Deer Population Reduced, But Not Eliminated at Sedalia Regional Airport
The Sedalia City Council heard a presentation Monday night from Airport Director Eric Bowers, who spoke about controlling wildlife at the airport, namely deer.
Bowers updated the Council on efforts to reduce the number of deer. Over the past 12 months, a closed season hunt has been allowed on the property to thin out the herd and reduce the possibility of aircraft encountering deer at Sedalia Regional Airport.
Most of the effort took the form of discreet bow hunting by three select hunters, Bowers noted. The rest was done by hunters with rifles. The program was done with the assistance of the Missouri Department of Conservation. Meat harvested during the closed season was forwarded to Share the Harvest, a statewide system run by the MDC and the conservation Federation of Missouri. Meat is donated to Missourians in need.
During open season, certain hunters approved by Bowers are allowed to harvest the animals on their own deer tags.
Bowers noted that deer congregate at the airport about 150 feet from the taxiway and about 600 feet from the main runway. Since most adult deer can travel about 35 mph, that means deer could potentially reach the taxiway in three seconds and reach the main runway in 12 seconds, posing a serious threat to aircraft that are using the airport at the time and cannot avoid a deer strike.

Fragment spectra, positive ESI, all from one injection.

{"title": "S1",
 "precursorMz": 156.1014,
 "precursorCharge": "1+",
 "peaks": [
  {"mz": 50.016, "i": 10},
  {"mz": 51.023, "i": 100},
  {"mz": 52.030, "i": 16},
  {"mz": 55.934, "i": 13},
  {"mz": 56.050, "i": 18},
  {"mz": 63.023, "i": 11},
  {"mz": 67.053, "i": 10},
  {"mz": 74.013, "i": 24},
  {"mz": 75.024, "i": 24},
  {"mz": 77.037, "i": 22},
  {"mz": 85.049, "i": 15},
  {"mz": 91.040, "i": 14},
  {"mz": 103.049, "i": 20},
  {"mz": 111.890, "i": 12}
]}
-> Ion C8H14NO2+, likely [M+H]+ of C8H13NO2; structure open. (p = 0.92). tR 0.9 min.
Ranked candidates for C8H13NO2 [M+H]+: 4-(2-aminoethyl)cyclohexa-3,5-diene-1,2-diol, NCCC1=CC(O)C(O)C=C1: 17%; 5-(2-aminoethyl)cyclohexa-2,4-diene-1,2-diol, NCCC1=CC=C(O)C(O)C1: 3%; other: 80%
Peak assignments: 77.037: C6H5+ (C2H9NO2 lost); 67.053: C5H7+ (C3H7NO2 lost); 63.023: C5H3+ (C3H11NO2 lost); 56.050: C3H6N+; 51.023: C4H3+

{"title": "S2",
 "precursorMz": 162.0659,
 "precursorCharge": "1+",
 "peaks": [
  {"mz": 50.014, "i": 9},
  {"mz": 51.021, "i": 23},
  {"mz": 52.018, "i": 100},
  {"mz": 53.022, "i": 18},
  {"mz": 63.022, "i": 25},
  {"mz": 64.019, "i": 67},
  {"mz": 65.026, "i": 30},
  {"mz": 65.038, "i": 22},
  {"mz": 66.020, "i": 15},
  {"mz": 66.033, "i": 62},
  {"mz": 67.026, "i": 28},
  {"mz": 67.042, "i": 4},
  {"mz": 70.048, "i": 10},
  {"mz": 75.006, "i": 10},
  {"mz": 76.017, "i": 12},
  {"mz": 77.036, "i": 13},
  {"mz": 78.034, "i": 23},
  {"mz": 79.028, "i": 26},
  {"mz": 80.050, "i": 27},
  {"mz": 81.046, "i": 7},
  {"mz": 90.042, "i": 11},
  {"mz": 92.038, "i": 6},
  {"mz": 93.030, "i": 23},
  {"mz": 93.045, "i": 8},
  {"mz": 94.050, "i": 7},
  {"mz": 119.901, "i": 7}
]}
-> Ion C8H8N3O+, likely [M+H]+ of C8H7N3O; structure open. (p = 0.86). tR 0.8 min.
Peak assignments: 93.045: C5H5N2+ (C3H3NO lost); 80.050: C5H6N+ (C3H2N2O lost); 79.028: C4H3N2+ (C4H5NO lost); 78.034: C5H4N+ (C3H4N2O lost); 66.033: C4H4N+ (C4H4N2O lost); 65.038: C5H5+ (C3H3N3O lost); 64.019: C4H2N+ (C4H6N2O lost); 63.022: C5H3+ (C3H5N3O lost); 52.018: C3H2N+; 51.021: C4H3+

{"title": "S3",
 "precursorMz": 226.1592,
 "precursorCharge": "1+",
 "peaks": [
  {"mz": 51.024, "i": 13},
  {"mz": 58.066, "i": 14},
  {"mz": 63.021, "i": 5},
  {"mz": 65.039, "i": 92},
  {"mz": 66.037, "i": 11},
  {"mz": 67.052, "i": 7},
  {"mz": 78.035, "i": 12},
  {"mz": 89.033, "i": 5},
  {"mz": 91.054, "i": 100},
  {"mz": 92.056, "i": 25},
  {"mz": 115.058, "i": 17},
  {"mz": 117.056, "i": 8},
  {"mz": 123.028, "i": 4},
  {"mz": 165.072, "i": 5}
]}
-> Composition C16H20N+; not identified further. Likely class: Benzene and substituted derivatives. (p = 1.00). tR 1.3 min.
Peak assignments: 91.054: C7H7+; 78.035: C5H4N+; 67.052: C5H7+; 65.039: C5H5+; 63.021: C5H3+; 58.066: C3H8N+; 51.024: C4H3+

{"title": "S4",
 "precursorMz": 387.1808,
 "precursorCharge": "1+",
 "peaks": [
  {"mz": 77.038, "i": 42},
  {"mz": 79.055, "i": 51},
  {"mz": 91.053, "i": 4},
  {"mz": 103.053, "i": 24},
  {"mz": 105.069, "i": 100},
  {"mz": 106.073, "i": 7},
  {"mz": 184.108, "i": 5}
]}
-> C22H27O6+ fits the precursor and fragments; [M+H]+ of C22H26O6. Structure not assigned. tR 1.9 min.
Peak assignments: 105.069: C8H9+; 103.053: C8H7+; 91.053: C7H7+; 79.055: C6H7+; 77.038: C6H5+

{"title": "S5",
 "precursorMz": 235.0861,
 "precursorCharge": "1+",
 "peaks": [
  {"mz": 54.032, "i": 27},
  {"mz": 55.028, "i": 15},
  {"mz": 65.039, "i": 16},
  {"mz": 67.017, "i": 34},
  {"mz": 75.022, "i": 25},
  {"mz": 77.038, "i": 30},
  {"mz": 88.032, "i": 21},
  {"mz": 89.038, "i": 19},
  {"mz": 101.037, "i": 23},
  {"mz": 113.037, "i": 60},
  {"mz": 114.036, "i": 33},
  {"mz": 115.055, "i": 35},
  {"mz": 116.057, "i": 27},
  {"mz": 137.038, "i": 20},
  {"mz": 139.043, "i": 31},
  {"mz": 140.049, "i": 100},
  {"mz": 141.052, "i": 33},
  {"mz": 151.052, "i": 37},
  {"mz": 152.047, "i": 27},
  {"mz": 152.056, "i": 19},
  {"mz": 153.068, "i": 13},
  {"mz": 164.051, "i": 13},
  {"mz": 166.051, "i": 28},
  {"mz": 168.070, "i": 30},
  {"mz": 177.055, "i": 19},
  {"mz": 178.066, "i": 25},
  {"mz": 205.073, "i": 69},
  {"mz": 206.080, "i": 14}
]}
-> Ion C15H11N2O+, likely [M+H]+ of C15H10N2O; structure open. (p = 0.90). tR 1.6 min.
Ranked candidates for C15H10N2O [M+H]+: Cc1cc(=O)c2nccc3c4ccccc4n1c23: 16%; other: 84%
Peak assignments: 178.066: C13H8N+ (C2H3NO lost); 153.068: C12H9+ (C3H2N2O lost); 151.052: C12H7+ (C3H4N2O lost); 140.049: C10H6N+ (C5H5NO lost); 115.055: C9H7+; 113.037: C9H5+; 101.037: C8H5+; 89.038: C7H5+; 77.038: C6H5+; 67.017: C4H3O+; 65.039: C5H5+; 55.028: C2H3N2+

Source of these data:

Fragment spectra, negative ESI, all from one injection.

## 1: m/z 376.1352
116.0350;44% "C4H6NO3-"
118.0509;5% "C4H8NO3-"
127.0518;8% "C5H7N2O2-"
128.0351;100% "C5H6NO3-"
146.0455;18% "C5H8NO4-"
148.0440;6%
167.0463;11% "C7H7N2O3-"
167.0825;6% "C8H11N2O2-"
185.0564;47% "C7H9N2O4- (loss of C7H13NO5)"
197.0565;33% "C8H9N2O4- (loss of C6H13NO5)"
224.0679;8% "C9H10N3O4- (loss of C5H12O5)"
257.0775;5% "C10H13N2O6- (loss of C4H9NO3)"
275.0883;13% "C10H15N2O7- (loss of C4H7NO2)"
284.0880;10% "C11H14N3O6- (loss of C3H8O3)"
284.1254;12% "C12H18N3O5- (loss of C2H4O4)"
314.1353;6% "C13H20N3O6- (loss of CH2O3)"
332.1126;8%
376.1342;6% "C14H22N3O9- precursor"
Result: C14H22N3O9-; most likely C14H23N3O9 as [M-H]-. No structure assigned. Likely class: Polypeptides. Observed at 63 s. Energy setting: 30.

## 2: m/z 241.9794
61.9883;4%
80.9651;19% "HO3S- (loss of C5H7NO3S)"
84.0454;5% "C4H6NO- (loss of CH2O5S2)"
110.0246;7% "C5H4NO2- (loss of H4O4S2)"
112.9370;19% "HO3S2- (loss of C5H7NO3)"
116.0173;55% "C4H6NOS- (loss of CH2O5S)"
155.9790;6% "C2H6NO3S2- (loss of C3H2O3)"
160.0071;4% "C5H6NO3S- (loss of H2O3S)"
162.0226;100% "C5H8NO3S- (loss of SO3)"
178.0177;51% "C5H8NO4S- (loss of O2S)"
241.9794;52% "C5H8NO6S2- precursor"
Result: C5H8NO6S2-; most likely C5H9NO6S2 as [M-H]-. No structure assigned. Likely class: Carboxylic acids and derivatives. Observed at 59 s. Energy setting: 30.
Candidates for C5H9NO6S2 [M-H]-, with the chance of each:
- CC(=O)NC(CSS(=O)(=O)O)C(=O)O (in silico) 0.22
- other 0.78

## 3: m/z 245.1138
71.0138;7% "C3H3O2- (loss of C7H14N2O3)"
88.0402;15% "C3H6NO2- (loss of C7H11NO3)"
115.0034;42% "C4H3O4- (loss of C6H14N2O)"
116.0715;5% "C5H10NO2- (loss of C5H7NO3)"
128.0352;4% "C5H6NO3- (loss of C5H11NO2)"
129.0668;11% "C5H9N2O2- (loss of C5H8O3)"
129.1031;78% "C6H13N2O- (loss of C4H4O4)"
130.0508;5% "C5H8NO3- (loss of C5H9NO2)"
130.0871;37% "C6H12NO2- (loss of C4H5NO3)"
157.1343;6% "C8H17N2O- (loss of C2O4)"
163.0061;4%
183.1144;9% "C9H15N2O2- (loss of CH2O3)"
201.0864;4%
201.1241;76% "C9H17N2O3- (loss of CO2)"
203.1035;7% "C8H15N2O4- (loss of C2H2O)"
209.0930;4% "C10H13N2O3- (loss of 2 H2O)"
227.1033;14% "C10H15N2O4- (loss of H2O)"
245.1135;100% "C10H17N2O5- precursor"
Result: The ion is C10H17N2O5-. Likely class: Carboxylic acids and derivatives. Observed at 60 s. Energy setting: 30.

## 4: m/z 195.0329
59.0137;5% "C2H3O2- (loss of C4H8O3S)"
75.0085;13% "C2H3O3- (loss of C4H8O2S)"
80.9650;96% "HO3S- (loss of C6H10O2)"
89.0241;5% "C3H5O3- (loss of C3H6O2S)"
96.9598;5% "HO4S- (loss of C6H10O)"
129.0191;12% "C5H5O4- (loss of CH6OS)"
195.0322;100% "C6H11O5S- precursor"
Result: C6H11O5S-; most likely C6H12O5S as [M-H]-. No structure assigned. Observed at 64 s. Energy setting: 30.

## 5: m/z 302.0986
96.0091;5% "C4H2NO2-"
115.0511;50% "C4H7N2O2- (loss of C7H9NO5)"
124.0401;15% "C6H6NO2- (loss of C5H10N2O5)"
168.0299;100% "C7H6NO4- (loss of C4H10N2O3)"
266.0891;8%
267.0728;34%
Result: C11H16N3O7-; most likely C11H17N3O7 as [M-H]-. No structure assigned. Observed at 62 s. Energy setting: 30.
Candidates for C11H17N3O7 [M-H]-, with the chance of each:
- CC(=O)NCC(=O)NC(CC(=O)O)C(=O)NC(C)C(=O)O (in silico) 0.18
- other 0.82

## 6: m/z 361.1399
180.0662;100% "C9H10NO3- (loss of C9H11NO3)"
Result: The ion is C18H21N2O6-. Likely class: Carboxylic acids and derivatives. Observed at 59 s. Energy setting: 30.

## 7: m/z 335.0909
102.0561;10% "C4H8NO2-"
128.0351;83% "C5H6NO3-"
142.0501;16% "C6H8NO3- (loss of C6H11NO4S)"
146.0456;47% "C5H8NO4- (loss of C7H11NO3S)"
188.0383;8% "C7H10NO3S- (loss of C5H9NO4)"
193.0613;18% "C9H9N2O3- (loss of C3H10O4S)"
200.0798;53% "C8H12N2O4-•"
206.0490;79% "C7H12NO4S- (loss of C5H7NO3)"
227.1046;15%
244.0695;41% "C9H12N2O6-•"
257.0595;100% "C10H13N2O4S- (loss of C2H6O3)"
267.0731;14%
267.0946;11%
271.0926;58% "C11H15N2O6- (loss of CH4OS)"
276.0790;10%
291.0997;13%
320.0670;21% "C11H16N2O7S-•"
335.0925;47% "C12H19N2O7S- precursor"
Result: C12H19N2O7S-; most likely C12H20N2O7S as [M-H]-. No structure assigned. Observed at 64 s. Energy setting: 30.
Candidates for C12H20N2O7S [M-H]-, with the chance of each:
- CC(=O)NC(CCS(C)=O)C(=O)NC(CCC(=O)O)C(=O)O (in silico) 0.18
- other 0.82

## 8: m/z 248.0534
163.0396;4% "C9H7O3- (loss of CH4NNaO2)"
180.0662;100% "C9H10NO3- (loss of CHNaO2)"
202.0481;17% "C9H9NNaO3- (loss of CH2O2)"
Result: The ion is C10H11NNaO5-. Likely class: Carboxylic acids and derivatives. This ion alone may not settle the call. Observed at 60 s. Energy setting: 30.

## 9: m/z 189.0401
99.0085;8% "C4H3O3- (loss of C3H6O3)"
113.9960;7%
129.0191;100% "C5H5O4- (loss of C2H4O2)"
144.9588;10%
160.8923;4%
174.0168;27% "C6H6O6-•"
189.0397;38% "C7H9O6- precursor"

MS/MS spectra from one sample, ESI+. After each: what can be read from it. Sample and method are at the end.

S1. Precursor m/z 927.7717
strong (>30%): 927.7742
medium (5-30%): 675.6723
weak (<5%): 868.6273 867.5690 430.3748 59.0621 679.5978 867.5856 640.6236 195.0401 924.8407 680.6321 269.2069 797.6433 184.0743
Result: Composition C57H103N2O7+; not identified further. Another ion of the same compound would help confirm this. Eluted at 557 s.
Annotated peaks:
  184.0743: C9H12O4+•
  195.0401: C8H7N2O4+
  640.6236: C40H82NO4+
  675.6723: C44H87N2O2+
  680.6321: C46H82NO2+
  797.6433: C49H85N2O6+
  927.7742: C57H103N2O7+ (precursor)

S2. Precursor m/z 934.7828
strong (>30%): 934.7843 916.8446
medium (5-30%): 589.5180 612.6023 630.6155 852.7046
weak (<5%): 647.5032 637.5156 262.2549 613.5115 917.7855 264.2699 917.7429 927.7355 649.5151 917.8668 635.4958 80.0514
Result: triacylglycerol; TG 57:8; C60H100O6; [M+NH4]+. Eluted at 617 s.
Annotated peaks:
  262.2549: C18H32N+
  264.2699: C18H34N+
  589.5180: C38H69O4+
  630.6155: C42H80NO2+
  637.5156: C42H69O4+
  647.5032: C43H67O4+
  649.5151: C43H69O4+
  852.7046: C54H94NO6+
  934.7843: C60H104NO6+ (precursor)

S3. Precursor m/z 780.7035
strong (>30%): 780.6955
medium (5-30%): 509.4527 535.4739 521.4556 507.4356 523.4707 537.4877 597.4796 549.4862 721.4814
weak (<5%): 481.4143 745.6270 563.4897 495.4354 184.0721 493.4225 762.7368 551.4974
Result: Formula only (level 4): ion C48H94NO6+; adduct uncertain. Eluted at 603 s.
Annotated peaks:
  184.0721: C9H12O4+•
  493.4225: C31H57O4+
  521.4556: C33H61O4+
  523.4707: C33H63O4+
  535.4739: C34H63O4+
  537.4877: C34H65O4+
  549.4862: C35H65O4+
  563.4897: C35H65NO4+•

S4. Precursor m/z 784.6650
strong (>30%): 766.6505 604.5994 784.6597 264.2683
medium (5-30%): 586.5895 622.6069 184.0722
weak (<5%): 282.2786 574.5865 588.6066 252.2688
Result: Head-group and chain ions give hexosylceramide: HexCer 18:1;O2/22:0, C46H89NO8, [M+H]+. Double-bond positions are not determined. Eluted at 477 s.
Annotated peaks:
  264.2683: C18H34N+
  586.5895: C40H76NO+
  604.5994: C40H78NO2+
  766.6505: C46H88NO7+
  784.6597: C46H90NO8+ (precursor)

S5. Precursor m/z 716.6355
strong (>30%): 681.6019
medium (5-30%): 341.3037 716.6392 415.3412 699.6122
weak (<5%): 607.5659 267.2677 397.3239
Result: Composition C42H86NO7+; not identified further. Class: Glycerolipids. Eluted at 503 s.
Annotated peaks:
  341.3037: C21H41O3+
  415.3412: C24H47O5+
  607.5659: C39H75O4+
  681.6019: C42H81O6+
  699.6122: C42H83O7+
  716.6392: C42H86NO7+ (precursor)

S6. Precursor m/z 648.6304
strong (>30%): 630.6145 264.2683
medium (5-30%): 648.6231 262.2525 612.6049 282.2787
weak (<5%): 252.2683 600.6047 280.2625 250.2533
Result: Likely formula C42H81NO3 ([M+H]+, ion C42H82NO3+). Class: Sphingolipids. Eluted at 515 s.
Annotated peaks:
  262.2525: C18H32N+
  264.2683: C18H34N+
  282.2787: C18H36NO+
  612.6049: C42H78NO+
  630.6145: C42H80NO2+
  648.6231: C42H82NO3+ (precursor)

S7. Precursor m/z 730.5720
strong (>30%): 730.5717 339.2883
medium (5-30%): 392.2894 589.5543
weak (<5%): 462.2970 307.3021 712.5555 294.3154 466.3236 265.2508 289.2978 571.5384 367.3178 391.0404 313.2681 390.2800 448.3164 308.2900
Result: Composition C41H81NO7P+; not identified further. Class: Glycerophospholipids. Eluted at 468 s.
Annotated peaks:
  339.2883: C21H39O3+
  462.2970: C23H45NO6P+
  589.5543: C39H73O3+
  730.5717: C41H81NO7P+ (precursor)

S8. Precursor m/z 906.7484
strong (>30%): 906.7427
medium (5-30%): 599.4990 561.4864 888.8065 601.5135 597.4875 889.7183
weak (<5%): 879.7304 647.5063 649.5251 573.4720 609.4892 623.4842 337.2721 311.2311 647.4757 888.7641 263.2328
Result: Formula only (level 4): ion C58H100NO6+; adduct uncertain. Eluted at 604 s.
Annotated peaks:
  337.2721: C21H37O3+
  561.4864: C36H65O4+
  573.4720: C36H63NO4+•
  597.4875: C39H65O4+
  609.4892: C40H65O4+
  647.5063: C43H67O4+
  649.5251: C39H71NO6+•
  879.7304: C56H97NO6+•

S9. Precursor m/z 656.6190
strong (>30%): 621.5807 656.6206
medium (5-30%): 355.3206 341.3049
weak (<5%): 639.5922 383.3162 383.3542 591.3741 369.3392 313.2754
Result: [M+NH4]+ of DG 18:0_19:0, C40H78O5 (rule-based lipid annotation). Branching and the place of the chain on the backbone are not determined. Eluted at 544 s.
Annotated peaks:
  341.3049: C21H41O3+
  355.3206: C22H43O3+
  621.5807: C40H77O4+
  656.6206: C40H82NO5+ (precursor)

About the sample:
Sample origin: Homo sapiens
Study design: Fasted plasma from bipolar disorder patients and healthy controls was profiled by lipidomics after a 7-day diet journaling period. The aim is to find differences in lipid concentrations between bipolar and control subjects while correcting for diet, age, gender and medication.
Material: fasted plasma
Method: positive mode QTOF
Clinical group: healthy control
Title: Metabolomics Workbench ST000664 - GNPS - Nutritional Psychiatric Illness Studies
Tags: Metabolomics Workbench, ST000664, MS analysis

Bowers said that there have been 15 deer strikes in 13 years at Missouri airports. Seven of those caused substantial damage, and one was completely destroyed. Over 1,100 deer strikes were reported to the FFA between 1990 and 2015.
Missouri was deemed one of three states in the high-risk category for deer strikes, according to a study done by State Farm Insurance. The other two high-risk states are Arkansas and Kansas.
The Missouri State Highway Patrol reported 300 injuries and three deaths from car vs deer collisions in 2015, on a side note.
Bowers further noted that the 5/23 runway project has plans to remove a lot of trees on each side of the runways to alleviate some of the deer's habitat in the area.
Also, geese can be a problem at airports, as well, Bowers said.
A question from Councilman Bob Cross about fencing prompted Bowers to respond that a fence is a last resort and prohibitively expensive. He said a fencing project would cost around $2.2 million, and would include a 10-foot fence with two feet of barbed wire, and additional fencing embedded underground at a 45-degree angle to discourage any digging underneath the fence.
The deer population at the airport has been reduced, but continues to be on ongoing problem. Bowers concluded.
After the presentation, Council approved the continuation of Bowers' program to reduce the deer population at Sedalia Regional Airport.